However this particular book isn't one of his best. To be fair, it was never intended as a book. It's a collection of Lewis's articles and talks on various topics, which don't really hold together. The chapters are short, and I enjoy his intellectual but clear style
...more
Carla
Apr 05, 2012 Carla rated it it was amazing
God in the Dock is the first C.S. Lewis book I completed. It was excellent. The essays are short so that I was able to read them as a morning devotional.

I was able to get comfortable with Lewis' style and went on to read 2 or 3 other books by him.

Very enjoyable, especially the chapter which was a Q & A event at an English factory.
John
Apr 16, 2009 John rated it it was amazing
Sometimes I forget how great CS Lewis is. Then, I go back and re-read this book and see that the man is a genius. People give him a lot of attention for Narnia, but I think his brilliance shines in his essays.
Jan
Mar 12, 2008 Jan rated it really liked it
This is a collection of essays that is outstanding. I took a C.S. Lewis class at Ricks (one of the benefits of attending a church school) and the teacher pulled a lot of material out of this book. It is great.
Bryan
Jan 12, 2017 Bryan rated it it was amazing  ·  review of another edition
Essential and at some points quite entertaining reading for Lewis readers.
Scott Hayden
Sep 24, 2012 Scott Hayden rated it it was amazing
Recommends it for: Daniel Groot, Daniel Lamb
Rich, deep, practical, provoking.
One of those books that I ought to create an outline for for future reference.
Nathan Albright
Jan 05, 2016 Nathan Albright rated it it was amazing
Shelves: challenge
As someone who is quite fond of the writings of C.S. Lewis [1], I was glad to be able to pick up a book I had long looked forward to reading. In many ways, this particular book is a feast of scraps, a topically organized collection of essays, articles, and letters about theology and ethics by C.S. Lewis that had been largely forgotten until they were collected after his death by his longtime friend and personal secretary, Walter Hooper. The essays themselves are divided into several parts: part ...more
Fred
Nov 08, 2016 Fred rated it really liked it
Shelves: cs-lewis
In reading these 48 essays and 12 letters together I am struck with how different C.S. Lewis is from most American evangelicals. No doubt this is part of the value of his writing. Not only is he not answering the questions most of us are asking, he doesn't even care about them. He makes cavalier statements about, say, the folly of thinking any government can be or should be called "Christian" or the value of non-Christian religions, with a freedom that is not found this side of the Atlantic even ...more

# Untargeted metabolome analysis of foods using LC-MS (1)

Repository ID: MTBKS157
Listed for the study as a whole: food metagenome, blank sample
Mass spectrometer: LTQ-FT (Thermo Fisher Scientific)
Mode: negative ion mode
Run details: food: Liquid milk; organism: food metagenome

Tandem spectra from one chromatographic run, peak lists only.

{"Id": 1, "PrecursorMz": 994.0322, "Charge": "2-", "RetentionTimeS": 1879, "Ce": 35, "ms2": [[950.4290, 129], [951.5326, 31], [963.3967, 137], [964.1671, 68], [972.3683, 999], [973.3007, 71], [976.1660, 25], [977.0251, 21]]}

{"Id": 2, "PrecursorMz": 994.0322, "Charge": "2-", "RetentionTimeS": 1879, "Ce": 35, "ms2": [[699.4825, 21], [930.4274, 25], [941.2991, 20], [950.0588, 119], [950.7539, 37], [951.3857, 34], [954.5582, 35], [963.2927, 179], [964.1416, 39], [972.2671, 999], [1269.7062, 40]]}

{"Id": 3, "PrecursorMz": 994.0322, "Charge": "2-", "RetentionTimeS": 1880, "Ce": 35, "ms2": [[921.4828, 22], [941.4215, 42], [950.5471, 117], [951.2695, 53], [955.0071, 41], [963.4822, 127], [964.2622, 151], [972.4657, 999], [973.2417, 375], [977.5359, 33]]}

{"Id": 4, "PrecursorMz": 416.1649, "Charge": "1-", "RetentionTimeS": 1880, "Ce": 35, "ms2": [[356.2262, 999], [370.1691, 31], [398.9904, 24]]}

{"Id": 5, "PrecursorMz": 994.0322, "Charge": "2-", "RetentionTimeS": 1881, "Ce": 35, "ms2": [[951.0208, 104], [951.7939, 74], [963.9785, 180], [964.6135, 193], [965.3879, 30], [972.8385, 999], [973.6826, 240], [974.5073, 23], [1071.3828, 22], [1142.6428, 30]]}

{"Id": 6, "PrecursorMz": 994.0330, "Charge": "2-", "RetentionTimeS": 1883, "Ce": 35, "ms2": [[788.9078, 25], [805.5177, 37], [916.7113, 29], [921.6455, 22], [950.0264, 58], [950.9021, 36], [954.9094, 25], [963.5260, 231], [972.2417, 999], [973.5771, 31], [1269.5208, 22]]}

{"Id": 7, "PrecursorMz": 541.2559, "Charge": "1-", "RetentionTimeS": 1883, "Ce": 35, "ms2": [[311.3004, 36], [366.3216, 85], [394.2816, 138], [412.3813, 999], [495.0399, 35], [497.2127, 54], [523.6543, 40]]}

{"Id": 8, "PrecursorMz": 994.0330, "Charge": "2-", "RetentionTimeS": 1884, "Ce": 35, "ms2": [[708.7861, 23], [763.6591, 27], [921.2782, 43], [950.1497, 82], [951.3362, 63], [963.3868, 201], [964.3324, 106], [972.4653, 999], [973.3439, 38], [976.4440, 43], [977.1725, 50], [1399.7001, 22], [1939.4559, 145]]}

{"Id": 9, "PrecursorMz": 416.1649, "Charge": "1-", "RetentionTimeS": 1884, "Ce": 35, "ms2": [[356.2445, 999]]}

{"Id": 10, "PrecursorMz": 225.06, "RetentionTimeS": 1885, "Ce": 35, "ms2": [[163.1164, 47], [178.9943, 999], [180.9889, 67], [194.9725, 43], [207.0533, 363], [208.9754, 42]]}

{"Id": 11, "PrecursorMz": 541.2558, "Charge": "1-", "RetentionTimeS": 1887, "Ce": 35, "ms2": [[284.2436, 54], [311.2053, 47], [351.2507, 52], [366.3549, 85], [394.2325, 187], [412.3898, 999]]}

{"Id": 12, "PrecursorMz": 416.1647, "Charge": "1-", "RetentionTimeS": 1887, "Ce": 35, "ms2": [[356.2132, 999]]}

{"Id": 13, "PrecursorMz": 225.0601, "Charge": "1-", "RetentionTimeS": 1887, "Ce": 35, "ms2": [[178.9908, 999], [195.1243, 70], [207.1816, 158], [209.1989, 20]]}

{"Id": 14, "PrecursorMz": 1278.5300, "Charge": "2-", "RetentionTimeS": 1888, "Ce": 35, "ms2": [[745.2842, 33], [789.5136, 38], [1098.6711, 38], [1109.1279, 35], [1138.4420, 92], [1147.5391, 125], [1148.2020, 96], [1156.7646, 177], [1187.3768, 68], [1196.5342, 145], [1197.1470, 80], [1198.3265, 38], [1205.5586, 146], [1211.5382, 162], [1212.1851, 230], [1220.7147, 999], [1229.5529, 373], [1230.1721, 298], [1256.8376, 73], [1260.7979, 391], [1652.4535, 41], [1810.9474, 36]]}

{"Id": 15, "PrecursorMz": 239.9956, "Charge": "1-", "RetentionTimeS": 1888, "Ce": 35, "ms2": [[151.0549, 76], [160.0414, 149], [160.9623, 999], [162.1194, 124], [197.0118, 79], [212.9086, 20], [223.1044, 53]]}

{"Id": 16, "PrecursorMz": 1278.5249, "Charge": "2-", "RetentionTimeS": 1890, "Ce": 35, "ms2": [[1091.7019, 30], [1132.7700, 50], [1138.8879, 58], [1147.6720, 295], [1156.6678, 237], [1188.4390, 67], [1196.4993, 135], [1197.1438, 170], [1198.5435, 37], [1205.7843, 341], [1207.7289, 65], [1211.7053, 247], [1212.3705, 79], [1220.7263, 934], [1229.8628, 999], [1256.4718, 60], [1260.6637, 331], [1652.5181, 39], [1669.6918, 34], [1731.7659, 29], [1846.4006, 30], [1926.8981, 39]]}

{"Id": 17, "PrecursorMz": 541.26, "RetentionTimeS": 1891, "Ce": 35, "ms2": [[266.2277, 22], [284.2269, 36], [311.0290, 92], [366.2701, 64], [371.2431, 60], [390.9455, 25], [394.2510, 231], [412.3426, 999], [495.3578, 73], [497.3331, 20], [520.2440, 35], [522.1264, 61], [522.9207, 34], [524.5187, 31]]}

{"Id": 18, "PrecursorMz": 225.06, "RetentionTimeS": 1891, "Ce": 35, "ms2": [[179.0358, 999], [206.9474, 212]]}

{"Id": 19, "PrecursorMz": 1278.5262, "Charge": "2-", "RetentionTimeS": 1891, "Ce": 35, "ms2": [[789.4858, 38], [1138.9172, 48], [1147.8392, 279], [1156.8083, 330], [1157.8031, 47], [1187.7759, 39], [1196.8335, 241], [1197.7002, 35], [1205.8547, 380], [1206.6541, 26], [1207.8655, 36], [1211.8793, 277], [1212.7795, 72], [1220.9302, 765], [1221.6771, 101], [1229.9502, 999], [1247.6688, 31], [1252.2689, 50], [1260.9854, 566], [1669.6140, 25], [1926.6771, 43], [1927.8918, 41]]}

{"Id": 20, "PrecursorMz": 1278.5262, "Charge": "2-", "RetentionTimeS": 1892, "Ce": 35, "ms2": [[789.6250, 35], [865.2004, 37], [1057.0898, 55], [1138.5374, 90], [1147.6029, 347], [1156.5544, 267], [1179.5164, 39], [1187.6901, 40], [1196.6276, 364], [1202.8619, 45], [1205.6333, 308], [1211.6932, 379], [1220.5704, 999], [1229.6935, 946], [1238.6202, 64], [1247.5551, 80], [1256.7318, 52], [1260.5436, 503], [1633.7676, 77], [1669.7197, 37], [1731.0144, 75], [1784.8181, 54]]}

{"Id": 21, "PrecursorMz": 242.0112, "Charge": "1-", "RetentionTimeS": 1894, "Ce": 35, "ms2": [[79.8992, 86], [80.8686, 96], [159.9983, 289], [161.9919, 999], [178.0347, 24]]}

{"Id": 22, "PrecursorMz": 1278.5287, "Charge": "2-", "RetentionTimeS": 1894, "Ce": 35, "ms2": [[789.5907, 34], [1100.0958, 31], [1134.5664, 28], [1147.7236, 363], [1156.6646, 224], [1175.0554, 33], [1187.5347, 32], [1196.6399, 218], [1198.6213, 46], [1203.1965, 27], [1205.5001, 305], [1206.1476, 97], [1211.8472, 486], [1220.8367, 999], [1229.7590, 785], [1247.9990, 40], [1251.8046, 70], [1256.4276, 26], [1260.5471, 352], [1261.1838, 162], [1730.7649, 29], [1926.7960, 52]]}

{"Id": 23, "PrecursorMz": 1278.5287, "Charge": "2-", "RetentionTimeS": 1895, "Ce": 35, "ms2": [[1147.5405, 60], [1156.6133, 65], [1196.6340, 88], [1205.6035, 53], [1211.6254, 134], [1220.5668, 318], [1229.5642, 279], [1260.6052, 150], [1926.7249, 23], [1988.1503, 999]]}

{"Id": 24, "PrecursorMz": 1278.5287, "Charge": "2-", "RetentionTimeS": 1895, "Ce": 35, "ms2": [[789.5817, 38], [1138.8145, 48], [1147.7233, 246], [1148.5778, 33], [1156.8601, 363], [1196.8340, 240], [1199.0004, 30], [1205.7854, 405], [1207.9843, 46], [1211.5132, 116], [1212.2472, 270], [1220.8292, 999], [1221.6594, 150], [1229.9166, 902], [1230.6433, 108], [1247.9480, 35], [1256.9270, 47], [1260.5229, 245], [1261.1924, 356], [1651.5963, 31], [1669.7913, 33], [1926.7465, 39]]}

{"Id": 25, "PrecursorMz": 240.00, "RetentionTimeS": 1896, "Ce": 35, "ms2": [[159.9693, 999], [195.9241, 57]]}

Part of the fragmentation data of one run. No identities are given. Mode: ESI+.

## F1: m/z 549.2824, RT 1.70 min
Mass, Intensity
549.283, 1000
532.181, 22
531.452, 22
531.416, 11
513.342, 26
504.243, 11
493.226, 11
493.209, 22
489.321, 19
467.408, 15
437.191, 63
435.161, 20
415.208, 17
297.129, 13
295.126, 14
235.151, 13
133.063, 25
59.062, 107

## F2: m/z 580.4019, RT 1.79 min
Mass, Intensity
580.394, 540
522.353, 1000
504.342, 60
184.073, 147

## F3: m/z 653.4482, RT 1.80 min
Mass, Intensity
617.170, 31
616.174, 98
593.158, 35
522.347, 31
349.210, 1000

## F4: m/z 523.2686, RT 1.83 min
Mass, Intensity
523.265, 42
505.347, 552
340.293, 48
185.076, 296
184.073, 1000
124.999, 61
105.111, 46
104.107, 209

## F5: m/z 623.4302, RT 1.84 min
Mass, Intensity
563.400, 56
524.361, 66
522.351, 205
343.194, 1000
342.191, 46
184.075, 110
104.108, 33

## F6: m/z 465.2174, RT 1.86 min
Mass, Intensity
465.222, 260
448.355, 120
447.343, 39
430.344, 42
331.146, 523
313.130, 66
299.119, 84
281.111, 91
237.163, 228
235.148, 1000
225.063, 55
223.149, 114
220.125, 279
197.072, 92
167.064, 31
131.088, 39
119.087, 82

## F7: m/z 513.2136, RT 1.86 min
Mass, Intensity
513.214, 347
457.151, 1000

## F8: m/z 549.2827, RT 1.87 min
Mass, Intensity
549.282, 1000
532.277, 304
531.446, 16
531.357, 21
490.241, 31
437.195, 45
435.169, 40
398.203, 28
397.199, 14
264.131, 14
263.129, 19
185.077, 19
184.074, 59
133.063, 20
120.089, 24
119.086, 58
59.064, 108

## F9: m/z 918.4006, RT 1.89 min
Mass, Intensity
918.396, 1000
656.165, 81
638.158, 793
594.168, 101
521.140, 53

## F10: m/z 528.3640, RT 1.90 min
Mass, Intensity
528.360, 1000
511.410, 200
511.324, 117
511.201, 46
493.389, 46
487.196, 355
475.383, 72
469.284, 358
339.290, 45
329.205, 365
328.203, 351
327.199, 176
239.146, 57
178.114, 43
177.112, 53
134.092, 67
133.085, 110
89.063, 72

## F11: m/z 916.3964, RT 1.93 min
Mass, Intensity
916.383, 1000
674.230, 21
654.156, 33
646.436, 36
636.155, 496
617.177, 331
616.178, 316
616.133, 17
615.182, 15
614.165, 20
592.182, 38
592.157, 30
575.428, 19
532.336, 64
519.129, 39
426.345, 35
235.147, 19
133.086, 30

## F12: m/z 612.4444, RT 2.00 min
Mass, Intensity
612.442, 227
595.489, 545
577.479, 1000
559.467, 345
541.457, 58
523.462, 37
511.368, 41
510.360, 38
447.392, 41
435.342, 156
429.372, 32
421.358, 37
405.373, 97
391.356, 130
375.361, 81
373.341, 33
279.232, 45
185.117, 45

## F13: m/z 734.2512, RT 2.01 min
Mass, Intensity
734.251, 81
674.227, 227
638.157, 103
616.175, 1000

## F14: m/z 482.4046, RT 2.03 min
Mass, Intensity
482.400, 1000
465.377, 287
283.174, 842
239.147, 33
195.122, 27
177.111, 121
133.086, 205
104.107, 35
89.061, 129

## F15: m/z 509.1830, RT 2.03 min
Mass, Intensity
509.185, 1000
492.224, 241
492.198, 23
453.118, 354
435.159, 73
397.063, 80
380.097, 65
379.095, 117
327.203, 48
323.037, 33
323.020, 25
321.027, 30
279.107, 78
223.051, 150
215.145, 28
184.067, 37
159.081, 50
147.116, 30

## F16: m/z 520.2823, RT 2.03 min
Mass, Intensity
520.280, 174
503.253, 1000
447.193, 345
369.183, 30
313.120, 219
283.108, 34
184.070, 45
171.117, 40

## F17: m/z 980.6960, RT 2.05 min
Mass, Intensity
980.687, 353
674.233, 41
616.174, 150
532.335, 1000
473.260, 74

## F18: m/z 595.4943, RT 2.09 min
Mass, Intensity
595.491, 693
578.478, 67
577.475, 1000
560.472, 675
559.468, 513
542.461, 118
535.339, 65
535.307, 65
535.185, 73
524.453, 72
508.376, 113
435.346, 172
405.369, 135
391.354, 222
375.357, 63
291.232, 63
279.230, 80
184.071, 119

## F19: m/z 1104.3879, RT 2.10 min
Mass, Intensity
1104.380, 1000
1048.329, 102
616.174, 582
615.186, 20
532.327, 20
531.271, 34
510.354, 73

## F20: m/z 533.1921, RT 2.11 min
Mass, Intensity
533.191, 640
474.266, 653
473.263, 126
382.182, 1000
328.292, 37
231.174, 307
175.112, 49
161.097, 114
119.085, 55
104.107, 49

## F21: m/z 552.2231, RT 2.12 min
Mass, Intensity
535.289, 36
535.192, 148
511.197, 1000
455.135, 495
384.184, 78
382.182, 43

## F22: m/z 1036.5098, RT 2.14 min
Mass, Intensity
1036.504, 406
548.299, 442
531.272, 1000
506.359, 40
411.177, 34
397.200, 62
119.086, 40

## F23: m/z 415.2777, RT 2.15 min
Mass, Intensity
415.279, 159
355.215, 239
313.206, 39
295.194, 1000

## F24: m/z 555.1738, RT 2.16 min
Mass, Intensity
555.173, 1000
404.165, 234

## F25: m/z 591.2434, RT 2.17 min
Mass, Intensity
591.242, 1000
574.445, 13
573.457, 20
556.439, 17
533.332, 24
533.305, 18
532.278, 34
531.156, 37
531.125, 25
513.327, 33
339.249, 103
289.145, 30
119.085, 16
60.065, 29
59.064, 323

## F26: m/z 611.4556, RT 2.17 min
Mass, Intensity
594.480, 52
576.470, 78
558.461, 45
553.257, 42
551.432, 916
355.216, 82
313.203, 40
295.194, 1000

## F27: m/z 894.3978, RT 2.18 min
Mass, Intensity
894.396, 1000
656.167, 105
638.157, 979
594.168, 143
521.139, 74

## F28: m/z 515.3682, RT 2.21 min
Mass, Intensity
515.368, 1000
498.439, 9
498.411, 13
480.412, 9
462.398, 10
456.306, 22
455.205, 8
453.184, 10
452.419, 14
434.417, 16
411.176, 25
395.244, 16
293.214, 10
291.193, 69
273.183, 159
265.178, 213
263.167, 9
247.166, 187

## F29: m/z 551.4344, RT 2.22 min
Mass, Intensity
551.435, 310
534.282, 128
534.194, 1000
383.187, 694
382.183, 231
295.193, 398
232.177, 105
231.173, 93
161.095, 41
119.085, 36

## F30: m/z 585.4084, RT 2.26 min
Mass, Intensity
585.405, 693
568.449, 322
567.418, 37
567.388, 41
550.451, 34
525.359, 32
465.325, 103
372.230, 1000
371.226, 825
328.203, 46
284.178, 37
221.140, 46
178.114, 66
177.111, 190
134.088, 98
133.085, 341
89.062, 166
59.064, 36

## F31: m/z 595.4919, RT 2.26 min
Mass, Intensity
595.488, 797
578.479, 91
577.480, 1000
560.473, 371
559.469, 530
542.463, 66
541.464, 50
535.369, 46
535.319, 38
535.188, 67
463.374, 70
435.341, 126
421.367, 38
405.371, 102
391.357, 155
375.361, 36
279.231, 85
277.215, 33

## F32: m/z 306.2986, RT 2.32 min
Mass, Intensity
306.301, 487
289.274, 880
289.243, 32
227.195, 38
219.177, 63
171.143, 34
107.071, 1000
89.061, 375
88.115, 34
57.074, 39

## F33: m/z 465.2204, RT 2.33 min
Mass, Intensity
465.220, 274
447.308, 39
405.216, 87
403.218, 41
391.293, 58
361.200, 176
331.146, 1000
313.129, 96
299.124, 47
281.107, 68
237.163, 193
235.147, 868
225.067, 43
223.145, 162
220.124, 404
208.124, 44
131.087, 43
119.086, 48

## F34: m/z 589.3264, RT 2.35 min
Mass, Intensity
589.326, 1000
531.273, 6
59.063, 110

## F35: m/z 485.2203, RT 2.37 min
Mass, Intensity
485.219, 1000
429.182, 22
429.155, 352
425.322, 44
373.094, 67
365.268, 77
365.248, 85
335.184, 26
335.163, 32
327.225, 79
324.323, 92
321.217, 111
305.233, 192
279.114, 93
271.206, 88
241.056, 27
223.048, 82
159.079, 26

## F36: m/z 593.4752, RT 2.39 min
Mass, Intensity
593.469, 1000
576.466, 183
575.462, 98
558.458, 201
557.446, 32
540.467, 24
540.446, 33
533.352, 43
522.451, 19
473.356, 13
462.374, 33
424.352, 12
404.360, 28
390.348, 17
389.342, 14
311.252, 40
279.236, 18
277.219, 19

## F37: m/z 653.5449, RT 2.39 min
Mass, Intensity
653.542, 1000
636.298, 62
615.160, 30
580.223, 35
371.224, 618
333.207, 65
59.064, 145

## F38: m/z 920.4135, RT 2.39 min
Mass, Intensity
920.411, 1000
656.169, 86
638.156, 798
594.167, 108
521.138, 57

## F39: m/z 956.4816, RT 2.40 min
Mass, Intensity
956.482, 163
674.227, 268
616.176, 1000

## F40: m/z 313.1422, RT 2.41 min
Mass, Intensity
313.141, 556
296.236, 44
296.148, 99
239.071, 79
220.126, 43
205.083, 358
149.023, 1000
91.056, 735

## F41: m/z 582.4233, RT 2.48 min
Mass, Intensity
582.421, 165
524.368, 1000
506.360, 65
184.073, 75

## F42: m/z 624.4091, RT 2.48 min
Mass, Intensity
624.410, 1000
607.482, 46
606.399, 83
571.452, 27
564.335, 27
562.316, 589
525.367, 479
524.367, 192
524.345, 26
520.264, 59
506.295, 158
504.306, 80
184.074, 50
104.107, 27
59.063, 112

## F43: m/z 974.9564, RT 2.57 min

Kevin Black
Feb 27, 2017 Kevin Black rated it it was amazing
Read it around 1981. Loved it. One of the essays, "The Problem with X," combines a brilliant moral lesson with one of the best-crafted beginnings of any essay I've read on any topic. Another essay, if I remember correctly, argues that young ministers should be required as an exercise to translate their sermons into vernacular English, and cites examples of words like "creature" and "sacrifice" that likely mean very different things to the priest and the parishioner. I've thought ever since that ...more
Jkanz
Jan 14, 2017 Jkanz rated it it was amazing
Shelves: 2017
God in the Dock was another wonderful CS Lewis book. Classic essays such as "Meditations in a Toolshed" and "On the Reading of Old Books" appear within, but I also encountered some new favorites. His essay "Delinquents in the Snow" reveals a wise curmudgeon speaking wisely about social policy issues and approaches to correction. Lewis's breadth and depth of knowledge, grounded in biblical worldview, was exceptional.
Brance Gillihan
Mar 01, 2017 Brance Gillihan rated it really liked it  ·  review of another edition
Lewis is a very good thinker, especially when it comes to ethics. He's not a very good theologian though. He relies to heavily on his intellect and reason, and not enough on scripture. Some of these essays were brilliant, some were awful. It's worth reading, but biblical discernment is required.
M.
Mar 18, 2017 M. rated it did not like it  ·  review of another edition
Powiedzmy, że nie przypadła mi do gustu...
(view spoiler)
Pat Roseman
I had a hard time getting through this. I confess I skimmed some of it. Some of it was on topics I couldn't get interested in. Maybe I do better on a single subject.
Luke Paulsen
May 29, 2016 Luke Paulsen rated it really liked it
Most people know C.S. Lewis as the author of The Chronicles of Narnia children's fantasy series. Somewhat fewer know him as the author of Mere Christianity and other excellent works of Christian thought. Even fewer are fortunate enough to know him as the author of Till We Have Faces and the trippy science-fiction "Space Trilogy". But if there's a least appreciated side of C.S. Lewis, it's probably his role as an essayist and letter-writer who was very much engaged in the intellectual world of bo ...more
Christaaay - Christy Luis Reviews
description
C. S. Lewis (English professor and popular apologist, author of The Chronicles of Narnia, friend of J. R. R. Tolkien, etc.) probably needs no real introduction, so I'll skip that and move right on to the book itself.

God in the Dock collects together several essays, lectures, articles, speeches, Q&As, debates and personal letters written by C. S. Lewis on a variety of topics: politics, science, other religions, feminism, social problems and, of course, Christianity and its theologies. It's a
...more
Rob
Dec 24, 2011 Rob rated it really liked it